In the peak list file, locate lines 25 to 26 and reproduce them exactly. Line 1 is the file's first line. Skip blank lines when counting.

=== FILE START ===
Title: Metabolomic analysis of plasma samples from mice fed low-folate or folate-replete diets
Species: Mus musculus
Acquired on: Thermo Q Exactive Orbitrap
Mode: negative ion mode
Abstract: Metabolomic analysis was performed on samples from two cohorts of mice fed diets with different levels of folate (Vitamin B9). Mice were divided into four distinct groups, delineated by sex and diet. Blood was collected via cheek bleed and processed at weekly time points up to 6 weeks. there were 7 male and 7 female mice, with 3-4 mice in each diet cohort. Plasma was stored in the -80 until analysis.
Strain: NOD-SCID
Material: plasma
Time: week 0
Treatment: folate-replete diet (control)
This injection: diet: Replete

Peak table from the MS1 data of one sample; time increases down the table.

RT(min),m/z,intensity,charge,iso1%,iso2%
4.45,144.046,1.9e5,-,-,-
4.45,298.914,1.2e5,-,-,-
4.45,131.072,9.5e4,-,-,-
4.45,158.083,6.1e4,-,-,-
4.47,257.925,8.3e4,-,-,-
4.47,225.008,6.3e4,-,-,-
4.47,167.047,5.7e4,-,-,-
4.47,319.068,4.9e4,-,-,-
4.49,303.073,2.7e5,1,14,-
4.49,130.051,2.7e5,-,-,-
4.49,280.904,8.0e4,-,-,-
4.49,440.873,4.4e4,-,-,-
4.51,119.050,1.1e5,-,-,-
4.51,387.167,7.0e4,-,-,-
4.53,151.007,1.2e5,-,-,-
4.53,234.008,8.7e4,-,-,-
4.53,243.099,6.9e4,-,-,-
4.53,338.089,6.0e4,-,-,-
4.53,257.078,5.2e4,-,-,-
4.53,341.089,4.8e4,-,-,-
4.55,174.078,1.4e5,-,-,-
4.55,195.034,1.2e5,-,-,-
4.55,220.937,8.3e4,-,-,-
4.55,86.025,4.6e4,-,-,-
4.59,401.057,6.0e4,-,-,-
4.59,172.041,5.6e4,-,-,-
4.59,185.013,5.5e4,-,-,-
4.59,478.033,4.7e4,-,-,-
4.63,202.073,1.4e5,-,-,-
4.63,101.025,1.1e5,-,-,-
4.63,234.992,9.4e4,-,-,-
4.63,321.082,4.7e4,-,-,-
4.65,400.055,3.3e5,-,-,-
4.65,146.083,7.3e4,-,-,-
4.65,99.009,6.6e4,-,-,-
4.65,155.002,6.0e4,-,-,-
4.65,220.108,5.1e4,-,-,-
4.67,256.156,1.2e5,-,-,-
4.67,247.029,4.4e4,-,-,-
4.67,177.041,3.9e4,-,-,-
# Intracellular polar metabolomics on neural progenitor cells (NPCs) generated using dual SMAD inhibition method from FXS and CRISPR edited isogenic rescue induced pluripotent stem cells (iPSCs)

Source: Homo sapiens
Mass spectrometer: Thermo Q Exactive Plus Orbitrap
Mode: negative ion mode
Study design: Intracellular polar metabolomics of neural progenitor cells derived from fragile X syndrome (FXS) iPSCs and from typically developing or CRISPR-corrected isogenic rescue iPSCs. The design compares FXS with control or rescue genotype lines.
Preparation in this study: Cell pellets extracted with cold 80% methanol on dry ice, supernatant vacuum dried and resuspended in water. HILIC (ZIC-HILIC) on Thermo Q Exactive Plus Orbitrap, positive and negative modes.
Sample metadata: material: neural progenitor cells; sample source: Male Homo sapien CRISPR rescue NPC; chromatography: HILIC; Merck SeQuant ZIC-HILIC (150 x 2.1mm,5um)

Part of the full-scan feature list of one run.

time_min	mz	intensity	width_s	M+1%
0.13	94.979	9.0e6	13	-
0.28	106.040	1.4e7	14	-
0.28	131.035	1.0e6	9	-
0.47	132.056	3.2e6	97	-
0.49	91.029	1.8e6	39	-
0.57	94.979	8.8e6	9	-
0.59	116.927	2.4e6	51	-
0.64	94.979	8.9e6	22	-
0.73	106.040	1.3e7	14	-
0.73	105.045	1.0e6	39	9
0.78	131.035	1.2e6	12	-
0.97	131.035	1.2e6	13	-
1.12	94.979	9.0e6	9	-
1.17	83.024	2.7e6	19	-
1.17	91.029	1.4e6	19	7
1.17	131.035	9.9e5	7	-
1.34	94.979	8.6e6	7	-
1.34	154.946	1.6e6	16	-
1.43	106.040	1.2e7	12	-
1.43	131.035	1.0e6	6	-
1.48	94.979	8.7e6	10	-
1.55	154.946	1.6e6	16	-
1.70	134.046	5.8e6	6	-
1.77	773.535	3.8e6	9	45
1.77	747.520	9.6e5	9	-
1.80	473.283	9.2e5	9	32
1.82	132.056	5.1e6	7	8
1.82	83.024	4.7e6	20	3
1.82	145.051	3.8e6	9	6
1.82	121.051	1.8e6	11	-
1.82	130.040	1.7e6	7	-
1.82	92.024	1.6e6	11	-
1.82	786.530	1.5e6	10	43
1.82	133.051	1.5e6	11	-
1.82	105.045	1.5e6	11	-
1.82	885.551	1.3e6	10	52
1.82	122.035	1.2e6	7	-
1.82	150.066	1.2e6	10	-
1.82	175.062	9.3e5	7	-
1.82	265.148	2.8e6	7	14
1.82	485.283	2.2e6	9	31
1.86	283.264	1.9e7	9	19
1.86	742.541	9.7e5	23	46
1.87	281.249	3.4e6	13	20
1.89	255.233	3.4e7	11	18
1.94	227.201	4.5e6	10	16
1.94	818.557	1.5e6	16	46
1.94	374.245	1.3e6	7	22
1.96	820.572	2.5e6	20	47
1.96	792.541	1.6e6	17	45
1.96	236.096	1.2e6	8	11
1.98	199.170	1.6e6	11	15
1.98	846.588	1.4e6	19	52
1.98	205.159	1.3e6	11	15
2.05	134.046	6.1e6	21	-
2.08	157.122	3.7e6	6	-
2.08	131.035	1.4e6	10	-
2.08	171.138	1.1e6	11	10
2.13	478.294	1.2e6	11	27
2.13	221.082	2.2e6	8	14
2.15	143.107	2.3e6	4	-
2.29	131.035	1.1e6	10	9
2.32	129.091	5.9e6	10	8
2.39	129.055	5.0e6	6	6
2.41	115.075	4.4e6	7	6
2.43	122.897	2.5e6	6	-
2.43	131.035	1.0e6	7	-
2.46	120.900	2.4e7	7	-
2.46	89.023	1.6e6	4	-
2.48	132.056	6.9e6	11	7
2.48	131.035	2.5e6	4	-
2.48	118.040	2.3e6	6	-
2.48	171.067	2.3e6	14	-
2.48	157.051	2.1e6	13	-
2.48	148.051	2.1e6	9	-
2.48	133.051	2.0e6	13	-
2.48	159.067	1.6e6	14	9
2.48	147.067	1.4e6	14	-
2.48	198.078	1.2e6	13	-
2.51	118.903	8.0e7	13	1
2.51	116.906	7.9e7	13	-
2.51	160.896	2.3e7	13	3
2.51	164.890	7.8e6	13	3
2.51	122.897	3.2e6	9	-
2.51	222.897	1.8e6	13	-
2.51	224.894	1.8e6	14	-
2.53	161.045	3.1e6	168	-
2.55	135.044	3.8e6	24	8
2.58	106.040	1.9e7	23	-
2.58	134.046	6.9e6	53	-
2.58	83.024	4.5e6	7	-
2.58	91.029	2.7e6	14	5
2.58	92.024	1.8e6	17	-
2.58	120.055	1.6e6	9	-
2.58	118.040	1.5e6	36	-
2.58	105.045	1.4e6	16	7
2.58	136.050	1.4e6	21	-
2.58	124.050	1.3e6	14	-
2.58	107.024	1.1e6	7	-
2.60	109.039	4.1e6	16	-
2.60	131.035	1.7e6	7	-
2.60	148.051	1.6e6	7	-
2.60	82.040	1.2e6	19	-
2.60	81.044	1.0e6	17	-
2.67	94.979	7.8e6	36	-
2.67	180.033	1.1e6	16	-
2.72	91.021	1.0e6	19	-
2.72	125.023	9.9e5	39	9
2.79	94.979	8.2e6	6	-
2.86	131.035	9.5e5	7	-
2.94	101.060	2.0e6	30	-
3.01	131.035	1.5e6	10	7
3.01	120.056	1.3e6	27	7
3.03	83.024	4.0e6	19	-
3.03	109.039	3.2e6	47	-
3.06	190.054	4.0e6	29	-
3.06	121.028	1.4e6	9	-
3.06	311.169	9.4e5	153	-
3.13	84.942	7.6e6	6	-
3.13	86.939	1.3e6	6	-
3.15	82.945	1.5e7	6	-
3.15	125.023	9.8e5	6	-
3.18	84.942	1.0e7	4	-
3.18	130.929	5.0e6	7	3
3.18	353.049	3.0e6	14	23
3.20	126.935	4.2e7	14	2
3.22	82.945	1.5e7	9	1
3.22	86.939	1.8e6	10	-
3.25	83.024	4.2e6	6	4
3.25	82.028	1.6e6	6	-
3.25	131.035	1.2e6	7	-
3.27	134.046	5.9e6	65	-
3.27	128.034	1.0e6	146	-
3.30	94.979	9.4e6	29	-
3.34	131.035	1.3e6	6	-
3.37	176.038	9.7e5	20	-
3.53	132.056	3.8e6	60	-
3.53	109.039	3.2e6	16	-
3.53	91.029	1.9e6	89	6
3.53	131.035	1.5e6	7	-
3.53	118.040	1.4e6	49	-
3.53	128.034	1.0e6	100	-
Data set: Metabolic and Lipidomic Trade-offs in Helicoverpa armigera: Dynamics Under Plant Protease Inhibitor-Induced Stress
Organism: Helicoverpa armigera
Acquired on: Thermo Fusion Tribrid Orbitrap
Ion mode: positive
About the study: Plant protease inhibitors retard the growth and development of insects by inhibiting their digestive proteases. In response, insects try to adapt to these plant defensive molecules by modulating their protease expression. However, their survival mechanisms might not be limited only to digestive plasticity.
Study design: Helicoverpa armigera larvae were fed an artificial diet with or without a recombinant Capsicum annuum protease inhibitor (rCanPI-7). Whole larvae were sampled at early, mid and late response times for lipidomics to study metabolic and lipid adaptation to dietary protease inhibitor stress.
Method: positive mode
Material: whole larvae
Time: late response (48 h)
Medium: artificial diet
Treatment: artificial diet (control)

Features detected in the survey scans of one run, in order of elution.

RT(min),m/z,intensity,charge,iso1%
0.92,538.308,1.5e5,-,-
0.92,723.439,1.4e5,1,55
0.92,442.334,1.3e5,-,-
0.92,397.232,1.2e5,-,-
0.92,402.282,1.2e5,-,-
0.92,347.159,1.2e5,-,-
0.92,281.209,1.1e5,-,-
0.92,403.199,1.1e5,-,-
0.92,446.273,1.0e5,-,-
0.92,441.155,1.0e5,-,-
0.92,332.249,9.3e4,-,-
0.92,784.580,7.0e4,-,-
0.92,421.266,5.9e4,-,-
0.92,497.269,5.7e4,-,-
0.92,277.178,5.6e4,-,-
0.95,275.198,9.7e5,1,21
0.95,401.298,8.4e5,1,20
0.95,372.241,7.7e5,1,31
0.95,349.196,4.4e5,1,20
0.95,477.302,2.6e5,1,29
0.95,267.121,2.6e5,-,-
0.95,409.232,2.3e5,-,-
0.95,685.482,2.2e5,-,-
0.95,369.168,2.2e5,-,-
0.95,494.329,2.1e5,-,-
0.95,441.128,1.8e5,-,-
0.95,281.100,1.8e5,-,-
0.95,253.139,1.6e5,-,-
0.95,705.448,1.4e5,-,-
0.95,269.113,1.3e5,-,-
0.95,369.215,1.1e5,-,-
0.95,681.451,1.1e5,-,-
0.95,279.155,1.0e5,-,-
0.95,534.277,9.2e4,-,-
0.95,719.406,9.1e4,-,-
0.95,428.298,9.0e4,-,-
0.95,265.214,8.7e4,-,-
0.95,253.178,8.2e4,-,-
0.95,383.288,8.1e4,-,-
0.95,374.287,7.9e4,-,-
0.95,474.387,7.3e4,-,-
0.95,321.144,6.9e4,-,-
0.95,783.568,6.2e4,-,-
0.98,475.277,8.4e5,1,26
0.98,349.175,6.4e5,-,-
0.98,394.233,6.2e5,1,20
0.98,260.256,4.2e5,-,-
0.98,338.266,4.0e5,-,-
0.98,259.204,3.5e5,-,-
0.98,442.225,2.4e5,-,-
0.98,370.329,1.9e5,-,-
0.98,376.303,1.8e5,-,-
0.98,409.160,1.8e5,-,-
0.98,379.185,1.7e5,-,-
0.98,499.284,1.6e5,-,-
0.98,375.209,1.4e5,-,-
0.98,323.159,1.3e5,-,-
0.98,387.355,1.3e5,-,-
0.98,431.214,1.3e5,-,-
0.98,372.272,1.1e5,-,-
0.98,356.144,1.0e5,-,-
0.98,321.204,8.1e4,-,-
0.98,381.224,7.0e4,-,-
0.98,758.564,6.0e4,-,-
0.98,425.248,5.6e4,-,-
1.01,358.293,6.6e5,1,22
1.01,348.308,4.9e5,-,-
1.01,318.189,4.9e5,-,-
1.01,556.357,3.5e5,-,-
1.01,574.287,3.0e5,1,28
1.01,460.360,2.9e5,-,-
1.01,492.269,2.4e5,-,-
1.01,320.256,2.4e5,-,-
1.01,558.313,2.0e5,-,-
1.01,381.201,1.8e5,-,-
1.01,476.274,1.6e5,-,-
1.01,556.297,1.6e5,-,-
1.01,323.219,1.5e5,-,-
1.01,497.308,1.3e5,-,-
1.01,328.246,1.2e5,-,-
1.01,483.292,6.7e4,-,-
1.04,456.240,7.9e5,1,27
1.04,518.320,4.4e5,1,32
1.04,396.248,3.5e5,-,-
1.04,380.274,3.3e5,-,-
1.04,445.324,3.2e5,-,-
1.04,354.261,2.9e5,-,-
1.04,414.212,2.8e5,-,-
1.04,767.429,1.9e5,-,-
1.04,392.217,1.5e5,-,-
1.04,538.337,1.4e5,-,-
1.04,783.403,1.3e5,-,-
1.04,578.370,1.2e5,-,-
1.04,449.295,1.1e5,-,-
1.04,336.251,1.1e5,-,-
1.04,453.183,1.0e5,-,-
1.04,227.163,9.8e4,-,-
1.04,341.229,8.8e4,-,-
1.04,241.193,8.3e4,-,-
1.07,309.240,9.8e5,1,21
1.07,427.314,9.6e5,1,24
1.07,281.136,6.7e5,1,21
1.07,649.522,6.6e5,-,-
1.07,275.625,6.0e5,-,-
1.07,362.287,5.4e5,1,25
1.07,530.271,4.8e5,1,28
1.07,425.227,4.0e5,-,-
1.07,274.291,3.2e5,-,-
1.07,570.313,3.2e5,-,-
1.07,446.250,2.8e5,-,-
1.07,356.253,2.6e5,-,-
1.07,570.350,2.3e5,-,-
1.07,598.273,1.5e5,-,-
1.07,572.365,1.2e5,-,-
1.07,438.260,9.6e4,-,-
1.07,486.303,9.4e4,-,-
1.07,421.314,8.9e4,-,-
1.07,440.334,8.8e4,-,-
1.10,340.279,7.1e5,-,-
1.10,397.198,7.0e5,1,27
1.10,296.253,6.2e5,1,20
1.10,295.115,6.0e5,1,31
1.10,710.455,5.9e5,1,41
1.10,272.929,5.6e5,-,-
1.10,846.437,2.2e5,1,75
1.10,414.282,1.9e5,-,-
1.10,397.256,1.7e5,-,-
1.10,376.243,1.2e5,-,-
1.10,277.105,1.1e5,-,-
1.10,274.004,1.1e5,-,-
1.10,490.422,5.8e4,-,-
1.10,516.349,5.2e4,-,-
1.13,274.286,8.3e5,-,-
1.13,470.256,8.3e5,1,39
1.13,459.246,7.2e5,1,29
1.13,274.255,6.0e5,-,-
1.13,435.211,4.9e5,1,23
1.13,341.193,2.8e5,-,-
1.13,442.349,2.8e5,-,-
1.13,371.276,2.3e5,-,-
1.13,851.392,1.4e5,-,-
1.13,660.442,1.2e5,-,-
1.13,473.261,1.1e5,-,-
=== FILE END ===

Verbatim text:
4.51,119.050,1.1e5,-,-,-
4.51,387.167,7.0e4,-,-,-